The Investment column: Hanson ends with a whimper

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Hanson's final results announcement before its break-up begins on 1 October was a low-key affair. The company did not even bother to brief analysts on the figures, so academic have they become and so in line with expectations. The conglomerate that once bestrode corporate Britain like a colossus is slipping out the back door.

For what it is worth, the problems afflicting Quantum and SCM in the chemicals arm (Millennium from October) continued and the division's profits collapsed in the third quarter to June from pounds 136m to pounds 70m. That shortfall was made up for by a jump in the Eastern Group-to-Peabody Energy arm from pounds 40m to pounds 103m. Tobacco and building materials trundled along at much the same level of profits as last year.

In aggregate, operating profits for the quarter were more or less unchanged at pounds 350m (pounds 346m), while in the nine months they increased from pounds 921m to pounds 988m. The reported figures in the table are distorted by a number of one-off items, the most important of which was the pounds 608m exceptional profit on the sale of Cavenham Forest Industries, Suburban Propane and a few other non-core businesses, less a pounds 39m write-off of SCM's sulphate manufacturing assets.

Of more importance in recent months have been the roller-coaster expectations regarding the ultimate value of the four demerged businesses. A consensus of somewhere between 160p and 175p appears to have been formed, but numbers from 160p to as much as 225p have enjoyed currency.

That has made valuing Hanson's shares next to impossible, a situation stock markets hate. In those circumstances, investors normally err on the side of caution and so it is little surprise that the shares have lost almost a fifth of their value relative to the market since the beginning of the year.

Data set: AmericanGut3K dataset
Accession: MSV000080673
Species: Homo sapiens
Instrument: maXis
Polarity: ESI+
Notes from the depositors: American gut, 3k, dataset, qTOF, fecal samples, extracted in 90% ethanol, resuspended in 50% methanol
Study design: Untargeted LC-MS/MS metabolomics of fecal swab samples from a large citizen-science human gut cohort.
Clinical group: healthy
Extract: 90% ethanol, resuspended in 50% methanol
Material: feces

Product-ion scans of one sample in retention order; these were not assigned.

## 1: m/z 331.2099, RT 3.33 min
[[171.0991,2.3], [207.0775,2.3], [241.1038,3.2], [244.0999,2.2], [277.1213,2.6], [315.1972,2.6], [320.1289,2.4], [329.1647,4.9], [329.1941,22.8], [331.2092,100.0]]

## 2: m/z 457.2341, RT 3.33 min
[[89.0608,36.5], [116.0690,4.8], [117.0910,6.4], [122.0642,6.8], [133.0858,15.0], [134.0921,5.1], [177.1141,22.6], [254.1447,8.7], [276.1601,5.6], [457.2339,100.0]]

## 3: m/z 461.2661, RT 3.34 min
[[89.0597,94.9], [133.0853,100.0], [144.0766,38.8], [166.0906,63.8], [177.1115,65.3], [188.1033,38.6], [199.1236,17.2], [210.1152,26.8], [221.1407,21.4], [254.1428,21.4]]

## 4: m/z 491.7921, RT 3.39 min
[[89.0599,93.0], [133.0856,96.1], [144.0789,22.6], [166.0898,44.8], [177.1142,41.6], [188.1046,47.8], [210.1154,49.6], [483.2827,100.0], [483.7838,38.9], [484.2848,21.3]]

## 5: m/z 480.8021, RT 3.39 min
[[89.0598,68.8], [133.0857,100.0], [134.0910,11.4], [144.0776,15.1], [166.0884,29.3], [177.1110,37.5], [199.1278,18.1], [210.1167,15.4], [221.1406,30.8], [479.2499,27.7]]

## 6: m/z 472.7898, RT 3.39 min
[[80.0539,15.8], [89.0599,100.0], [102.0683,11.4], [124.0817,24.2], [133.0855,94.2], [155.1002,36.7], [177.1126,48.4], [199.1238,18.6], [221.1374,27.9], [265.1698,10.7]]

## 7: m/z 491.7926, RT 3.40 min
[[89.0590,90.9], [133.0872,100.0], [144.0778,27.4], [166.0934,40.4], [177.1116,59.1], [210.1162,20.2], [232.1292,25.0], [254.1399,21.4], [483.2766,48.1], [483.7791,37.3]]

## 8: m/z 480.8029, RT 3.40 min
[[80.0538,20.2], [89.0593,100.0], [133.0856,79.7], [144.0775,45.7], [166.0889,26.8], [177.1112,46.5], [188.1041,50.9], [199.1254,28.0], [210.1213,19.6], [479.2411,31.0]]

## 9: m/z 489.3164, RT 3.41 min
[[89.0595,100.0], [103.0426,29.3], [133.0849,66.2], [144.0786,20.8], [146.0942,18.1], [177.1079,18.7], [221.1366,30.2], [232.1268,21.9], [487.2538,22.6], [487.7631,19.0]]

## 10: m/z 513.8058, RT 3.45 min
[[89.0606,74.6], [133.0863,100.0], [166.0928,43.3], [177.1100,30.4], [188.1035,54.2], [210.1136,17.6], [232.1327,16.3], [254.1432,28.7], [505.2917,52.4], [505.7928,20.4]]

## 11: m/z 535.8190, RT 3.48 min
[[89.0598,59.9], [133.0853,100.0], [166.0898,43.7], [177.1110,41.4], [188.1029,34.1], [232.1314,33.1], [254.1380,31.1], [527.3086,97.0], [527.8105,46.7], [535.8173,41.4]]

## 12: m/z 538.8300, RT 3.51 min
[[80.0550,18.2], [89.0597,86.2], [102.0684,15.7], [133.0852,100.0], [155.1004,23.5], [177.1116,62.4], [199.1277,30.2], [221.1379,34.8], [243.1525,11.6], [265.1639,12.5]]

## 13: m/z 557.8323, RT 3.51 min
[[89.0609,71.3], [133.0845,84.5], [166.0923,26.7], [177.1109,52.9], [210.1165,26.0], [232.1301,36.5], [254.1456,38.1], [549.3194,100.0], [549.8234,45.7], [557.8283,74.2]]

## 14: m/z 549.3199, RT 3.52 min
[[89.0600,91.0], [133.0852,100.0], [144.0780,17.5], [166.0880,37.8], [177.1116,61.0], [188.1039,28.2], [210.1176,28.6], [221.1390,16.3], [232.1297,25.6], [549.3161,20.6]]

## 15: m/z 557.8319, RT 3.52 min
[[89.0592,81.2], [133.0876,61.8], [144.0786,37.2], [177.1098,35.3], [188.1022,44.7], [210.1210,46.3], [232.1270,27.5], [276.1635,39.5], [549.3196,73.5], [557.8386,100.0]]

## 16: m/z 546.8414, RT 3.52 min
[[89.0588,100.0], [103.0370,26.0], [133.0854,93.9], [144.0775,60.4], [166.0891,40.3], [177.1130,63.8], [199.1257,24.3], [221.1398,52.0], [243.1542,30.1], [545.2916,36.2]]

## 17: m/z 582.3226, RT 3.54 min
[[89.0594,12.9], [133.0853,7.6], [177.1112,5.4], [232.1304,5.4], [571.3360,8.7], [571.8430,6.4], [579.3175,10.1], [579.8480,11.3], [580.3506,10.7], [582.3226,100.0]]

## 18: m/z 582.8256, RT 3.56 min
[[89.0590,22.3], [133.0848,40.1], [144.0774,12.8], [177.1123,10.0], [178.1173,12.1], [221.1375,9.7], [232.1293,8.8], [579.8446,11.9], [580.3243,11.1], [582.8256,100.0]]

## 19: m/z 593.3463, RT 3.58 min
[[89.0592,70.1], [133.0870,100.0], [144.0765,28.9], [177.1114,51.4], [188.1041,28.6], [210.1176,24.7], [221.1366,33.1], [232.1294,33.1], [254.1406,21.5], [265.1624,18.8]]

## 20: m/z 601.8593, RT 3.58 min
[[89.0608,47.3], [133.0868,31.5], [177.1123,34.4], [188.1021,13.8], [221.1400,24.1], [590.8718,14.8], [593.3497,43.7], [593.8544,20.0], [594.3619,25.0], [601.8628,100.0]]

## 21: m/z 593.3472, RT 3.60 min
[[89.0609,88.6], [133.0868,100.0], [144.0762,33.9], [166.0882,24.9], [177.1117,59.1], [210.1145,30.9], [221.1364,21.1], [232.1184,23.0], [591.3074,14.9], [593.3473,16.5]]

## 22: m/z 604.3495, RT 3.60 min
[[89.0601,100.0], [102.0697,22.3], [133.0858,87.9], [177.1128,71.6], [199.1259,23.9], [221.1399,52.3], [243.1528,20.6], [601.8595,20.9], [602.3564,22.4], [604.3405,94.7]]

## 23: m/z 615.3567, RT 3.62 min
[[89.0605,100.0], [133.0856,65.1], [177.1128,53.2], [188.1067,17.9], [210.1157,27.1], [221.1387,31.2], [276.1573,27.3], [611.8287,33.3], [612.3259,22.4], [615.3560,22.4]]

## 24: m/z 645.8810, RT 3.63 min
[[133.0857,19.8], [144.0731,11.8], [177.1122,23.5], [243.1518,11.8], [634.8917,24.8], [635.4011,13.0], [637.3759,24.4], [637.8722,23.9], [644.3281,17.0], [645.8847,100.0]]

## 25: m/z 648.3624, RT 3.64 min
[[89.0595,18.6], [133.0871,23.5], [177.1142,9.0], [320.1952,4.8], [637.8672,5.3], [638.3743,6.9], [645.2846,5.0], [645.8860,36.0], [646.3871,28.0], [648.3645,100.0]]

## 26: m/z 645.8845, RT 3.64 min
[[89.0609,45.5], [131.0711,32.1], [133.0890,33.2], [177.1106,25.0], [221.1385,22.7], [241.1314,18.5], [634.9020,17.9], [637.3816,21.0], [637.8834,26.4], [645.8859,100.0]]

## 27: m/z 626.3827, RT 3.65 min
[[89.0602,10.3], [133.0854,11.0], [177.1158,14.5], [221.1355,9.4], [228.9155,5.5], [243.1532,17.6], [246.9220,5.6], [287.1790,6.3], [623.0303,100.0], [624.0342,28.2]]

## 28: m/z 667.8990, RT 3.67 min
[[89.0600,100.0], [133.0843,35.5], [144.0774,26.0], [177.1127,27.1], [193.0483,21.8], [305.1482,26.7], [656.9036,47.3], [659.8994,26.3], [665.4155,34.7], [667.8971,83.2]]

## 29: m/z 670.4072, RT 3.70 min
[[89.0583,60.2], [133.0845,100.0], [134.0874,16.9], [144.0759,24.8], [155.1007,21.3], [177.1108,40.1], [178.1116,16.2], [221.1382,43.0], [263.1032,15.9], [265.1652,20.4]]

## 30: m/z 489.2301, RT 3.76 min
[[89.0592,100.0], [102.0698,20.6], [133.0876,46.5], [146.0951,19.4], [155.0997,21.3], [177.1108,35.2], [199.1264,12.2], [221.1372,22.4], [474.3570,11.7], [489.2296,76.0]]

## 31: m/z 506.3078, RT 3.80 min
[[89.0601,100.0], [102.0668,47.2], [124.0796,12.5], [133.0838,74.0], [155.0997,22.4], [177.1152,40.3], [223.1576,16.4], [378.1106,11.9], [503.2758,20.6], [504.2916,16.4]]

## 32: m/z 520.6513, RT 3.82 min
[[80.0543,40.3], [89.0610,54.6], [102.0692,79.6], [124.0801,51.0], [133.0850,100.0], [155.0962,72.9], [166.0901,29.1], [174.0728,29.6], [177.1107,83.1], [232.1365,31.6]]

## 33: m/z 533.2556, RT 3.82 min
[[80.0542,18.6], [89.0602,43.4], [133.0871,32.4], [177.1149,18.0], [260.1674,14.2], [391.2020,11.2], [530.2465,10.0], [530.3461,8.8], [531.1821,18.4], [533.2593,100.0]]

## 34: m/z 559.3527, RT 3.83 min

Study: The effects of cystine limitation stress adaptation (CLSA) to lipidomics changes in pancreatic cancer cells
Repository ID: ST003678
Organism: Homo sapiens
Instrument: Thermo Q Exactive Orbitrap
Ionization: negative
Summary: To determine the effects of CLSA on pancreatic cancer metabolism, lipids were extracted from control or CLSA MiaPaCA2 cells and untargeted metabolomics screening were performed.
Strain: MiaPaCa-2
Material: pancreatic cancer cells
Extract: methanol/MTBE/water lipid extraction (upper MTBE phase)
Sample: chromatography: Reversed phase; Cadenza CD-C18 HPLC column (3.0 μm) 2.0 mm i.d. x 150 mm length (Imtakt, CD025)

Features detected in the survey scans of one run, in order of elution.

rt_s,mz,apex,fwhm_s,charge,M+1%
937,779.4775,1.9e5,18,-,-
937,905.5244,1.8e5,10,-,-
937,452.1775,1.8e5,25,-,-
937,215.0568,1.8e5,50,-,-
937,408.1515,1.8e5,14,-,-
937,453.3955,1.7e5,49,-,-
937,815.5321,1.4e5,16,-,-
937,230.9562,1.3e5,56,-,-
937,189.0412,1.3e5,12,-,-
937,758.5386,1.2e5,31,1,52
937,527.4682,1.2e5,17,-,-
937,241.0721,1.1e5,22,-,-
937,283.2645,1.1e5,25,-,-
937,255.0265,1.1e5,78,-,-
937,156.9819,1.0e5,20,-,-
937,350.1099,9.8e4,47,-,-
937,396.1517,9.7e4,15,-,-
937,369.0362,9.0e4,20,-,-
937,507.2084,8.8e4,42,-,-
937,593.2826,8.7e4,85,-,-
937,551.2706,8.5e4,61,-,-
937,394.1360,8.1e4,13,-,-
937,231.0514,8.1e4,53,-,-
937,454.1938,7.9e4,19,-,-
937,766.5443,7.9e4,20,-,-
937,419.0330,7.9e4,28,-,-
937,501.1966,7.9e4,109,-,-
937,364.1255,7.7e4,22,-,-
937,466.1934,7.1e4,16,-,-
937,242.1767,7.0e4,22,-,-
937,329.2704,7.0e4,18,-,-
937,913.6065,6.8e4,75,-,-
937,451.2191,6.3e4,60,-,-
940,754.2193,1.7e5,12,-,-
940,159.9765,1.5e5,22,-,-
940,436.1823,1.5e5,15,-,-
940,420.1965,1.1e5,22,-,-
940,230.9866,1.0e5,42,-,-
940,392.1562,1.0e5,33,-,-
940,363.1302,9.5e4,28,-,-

The picture is still a great deal hazier than investors would like and is likely to remain so for the next week or so until documentation regarding the planned demerger of Imperial Tobacco and Millenium is published.

Once the split has taken place (Energy follows the other two at the beginning of next year), attention will focus on each company's merits: tobacco as a mature, safe cash cow; chemicals as a growth but highly cyclical stock; energy as a solid Anglo-American utility; rump Hanson as a dull bricks and cranes business operating in mature markets. None of it is going to set investment pulses racing.

If analysts have finally got the numbers right, the share price, down 2p yesterday to 166.5p, is about right. Anyone unfortunate enough to have become a Hanson shareholder during the past 10 years can only realistically hang on and hope for the best. For potential investors, the shares are a gamble on Imperial or Millenium becoming a bid target, although neither seems a foregone conclusion.

With a forecast dividend of only about 6.2p, compared with the inflated 12p the payout reached in the group's dying days, a yield of 4.6 per cent provides little support and the shares are likely to drift. More of a whimper than a bang, a sad end to an industrial legend.